Multiple factors are driving the trend towards greater Environmental, Social and Governance (ESG) integration into investment analysis and portfolio construction, but beyond regulatory and impact incentives, there is growing evidence that suggests a positive correlation between companies that exhibit better management from an ESG perspective and outperformance over the long term.
Rob Lewenson, Head of ESG Engagement, of the Old Mutual Investment Group Responsible Investment team, says that actively engaged shareholders can further drive this correlation, and that South Africa, in particular, has seen a significant uptick in the last six months in terms of shareholder activism.
“It is vital that shareholders continue to practise responsible ownership – whereby management teams of investee companies are held accountable for company performance and conduct – beyond just proxy voting.
“In a South African context, where ESG risks and opportunities is of high priority given the political history and socio-economic climate, a degree of active engagement can promote sound ESG management practises and responsible corporate behaviour, and enable shareholders to work towards outcomes that are in the best long-term interest of their investee companies, and ultimately the best interest of their clients.”
As there is no extensive record of ESG engagements by investors in the South African market over a long period, Lewenson points to the findings of a recent international academic report which analysed the engagement practises of a large institutional investor of corporate ESG engagements with US public companies from 1999 to 2009.
“The analysis produced a number of interesting results, such as that successful engagements are followed by positive abnormal returns. According to the report, ESG engagements generate a cumulative size-adjusted abnormal return of +2.3% over the year following initial engagement, with cumulative abnormal returns much higher for successful, successive engagements (+7.1%).
“These findings appear to hold true in the South African market,” adds Lewenson, “where companies with strong management of ESG risks and opportunities are more likely to establish correct governance policies and practices, empowering management to think strategically about the long term.”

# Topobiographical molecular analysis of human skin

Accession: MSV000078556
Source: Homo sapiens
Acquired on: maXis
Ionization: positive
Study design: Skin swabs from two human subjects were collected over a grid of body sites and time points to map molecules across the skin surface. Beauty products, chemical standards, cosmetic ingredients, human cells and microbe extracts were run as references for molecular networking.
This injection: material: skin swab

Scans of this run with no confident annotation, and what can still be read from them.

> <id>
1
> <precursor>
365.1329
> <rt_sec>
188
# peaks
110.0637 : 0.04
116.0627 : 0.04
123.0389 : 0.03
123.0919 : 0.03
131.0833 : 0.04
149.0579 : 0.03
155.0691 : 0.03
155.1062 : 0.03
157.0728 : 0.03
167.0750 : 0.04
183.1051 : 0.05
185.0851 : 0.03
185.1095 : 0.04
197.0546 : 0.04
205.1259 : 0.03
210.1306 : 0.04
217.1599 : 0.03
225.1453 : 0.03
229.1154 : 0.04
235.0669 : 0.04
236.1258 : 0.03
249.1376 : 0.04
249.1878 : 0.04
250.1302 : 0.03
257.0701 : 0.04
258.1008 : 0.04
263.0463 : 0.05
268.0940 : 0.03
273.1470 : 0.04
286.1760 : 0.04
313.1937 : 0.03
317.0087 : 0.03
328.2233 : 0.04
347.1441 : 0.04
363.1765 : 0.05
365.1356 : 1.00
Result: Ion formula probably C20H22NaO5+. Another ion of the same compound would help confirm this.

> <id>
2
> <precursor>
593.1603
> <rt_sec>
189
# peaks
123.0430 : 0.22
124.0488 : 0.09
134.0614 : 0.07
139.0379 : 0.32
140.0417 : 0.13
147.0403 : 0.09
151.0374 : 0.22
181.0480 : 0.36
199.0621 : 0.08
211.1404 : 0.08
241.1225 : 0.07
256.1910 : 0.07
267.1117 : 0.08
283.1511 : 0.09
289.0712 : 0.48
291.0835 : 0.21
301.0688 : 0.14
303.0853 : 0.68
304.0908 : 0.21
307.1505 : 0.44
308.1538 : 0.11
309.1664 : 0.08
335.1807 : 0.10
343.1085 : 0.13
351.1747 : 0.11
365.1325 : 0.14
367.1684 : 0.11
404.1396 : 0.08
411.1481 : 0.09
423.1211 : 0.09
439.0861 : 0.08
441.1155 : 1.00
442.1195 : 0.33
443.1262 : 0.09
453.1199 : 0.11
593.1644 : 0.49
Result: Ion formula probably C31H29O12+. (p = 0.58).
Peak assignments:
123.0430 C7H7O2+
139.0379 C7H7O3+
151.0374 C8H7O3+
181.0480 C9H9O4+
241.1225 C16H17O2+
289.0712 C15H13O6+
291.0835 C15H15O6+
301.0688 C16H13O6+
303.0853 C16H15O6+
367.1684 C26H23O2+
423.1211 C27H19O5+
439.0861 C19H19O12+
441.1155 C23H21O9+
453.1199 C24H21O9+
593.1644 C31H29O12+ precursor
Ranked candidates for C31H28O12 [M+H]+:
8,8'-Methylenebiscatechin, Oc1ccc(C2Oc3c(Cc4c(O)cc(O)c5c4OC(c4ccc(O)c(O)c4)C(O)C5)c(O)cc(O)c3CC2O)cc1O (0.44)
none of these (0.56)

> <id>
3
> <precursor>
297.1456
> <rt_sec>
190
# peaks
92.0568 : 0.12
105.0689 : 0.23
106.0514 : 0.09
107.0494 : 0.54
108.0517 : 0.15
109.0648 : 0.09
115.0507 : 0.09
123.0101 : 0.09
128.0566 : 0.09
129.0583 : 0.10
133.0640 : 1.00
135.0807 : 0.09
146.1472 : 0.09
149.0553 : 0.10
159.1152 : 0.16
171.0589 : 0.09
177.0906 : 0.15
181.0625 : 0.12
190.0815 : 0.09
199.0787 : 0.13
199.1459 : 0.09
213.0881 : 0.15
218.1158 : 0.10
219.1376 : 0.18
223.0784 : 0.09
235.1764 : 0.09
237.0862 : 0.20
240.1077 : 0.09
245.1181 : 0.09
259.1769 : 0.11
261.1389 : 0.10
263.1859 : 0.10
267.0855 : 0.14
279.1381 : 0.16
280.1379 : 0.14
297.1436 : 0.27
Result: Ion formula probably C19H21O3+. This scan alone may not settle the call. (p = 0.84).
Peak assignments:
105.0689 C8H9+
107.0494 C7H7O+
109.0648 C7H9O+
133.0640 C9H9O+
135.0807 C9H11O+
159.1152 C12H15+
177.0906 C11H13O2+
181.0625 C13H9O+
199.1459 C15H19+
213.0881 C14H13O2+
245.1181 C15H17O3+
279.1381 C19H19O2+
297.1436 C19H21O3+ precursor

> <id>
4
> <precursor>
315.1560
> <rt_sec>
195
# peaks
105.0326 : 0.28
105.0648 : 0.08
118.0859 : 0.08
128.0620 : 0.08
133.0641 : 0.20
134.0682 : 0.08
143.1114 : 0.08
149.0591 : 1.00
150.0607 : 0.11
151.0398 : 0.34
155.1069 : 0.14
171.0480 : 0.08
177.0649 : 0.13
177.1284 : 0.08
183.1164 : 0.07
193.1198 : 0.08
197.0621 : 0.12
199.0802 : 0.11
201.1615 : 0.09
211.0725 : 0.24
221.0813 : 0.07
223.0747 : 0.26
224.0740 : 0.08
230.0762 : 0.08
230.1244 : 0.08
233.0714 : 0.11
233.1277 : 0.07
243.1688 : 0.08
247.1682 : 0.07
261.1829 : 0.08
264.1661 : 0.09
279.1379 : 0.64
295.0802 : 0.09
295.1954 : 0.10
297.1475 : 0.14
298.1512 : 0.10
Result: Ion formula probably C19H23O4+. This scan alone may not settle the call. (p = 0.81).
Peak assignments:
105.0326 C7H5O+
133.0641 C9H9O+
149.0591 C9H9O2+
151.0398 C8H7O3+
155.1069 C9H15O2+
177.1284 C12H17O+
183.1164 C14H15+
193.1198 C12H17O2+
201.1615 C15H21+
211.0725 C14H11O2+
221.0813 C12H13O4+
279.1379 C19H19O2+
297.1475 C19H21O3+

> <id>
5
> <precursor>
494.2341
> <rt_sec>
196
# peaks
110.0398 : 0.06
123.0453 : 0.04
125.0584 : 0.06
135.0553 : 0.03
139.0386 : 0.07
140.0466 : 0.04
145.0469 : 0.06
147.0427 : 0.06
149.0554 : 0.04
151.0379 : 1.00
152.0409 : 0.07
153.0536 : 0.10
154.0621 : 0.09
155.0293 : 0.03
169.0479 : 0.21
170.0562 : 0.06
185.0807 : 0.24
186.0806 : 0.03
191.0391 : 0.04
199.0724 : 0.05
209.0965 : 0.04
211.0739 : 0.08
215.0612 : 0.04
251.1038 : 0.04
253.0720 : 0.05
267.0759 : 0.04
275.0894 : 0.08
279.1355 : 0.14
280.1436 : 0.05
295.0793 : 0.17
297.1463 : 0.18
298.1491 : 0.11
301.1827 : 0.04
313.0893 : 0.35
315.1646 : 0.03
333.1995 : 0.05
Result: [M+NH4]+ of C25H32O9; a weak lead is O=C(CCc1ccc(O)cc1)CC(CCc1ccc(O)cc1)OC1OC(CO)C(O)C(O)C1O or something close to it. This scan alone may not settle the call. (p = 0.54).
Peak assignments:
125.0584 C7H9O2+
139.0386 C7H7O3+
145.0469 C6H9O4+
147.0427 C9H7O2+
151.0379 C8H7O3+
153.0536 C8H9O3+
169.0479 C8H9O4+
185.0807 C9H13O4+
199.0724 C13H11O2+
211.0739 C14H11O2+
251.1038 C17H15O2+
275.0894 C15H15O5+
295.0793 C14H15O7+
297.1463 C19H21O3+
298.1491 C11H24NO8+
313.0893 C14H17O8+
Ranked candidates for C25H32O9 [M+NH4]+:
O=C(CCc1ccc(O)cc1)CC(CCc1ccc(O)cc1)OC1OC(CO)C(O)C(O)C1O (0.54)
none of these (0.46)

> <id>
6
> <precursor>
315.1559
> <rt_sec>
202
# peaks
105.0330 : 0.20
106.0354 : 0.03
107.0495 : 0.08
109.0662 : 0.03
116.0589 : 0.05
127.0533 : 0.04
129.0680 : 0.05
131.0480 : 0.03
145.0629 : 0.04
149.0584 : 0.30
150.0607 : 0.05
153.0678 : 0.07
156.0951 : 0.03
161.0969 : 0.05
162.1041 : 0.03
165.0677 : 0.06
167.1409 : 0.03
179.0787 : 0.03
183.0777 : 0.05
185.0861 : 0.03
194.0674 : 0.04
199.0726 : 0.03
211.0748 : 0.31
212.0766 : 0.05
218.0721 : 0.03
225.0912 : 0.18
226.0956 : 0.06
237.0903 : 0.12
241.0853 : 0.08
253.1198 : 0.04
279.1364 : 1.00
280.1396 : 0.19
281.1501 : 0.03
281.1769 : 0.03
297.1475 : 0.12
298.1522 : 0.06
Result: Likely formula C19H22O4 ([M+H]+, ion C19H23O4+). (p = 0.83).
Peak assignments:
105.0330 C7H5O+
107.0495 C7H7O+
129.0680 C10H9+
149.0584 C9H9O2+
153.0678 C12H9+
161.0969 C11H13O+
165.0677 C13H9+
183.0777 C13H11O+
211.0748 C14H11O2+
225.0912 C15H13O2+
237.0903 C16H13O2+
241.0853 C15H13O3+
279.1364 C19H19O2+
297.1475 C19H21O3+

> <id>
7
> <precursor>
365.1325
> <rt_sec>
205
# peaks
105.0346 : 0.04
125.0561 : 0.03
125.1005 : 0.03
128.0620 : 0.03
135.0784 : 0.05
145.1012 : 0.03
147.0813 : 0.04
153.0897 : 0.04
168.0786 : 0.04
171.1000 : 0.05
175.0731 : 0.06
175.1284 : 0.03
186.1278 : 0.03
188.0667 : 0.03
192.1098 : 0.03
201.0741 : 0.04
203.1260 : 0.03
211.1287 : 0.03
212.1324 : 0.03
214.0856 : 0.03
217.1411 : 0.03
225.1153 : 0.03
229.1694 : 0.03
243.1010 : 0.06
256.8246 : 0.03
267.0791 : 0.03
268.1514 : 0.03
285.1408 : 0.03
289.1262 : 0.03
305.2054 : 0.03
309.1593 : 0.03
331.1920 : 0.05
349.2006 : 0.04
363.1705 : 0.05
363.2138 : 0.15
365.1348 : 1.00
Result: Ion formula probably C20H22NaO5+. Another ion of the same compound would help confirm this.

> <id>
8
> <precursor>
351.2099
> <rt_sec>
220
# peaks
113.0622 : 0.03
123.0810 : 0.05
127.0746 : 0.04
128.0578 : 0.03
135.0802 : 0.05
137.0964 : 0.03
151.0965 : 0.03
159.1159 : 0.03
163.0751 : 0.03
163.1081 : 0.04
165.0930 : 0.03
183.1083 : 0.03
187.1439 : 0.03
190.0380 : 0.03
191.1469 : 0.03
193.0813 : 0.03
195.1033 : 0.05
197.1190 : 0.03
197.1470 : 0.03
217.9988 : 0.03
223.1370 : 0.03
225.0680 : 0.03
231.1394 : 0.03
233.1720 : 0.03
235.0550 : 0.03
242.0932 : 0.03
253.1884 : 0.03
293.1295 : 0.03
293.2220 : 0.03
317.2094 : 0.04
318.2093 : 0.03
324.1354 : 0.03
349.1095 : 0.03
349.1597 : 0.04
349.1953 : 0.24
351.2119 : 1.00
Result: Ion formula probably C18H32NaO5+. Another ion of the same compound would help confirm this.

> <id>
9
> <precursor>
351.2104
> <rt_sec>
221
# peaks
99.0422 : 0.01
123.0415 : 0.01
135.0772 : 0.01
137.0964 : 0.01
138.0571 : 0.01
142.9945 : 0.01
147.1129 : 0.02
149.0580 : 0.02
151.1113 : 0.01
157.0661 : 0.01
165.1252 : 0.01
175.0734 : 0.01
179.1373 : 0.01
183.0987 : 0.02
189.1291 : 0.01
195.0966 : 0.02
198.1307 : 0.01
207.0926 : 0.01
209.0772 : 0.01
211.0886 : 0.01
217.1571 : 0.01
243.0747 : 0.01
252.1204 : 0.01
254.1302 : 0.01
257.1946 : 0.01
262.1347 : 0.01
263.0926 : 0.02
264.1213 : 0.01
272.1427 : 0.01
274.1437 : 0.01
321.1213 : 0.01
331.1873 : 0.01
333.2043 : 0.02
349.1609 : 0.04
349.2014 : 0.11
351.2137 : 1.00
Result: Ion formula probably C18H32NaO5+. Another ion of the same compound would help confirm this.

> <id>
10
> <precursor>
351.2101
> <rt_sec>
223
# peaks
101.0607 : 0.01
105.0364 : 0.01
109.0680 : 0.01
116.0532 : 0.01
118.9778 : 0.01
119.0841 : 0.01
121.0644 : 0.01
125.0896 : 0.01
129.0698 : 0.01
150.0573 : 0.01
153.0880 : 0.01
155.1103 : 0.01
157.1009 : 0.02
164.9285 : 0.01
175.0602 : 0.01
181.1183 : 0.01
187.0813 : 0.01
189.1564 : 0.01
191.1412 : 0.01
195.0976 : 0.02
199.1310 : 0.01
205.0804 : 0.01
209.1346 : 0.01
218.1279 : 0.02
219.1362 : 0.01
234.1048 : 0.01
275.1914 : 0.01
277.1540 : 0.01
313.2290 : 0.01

Hywel George, Director of Investments at Old Mutual Investment Group, agrees that a long-term lens is needed to generate alpha. Speaking at the Old Mutual Investment Group TOMORROW event, which took place in Johannesburg today, he explained how a short-term focus by investors and issuers can be seen as problematic at a systemic level. “Primarily, short-termism undermines future economic growth due to the lack of long-term capital investment, which ultimately leads to slower GDP growth, higher unemployment levels and lower future investment returns for savers.”
He added, “Being a long-term investor is not just about understanding long-term trends, but being able to have a systemic view of the market and its connectivity to other social and biophysical systems. Seeing the world in this way results in a clearer appreciation of how long-standing ESG trends impact the stability and viability of markets.”
To test this thinking, George says that the global advocacy group Focusing Capital on the Long Term, in collaboration with McKinsey, undertook research on the performance of companies with a long-term value focus. “Published in the Harvard Business review, the research indicates that ‘companies that manage for long-term value creation have consistently outperformed their peers since 2001, across almost every financial metric that matters’.”
Lewenson concludes that Old Mutual Investment Group, as an institutional fiduciary, has integrated ESG considerations across its investment processes and believes that this commitment to responsible investing has served as an investment edge.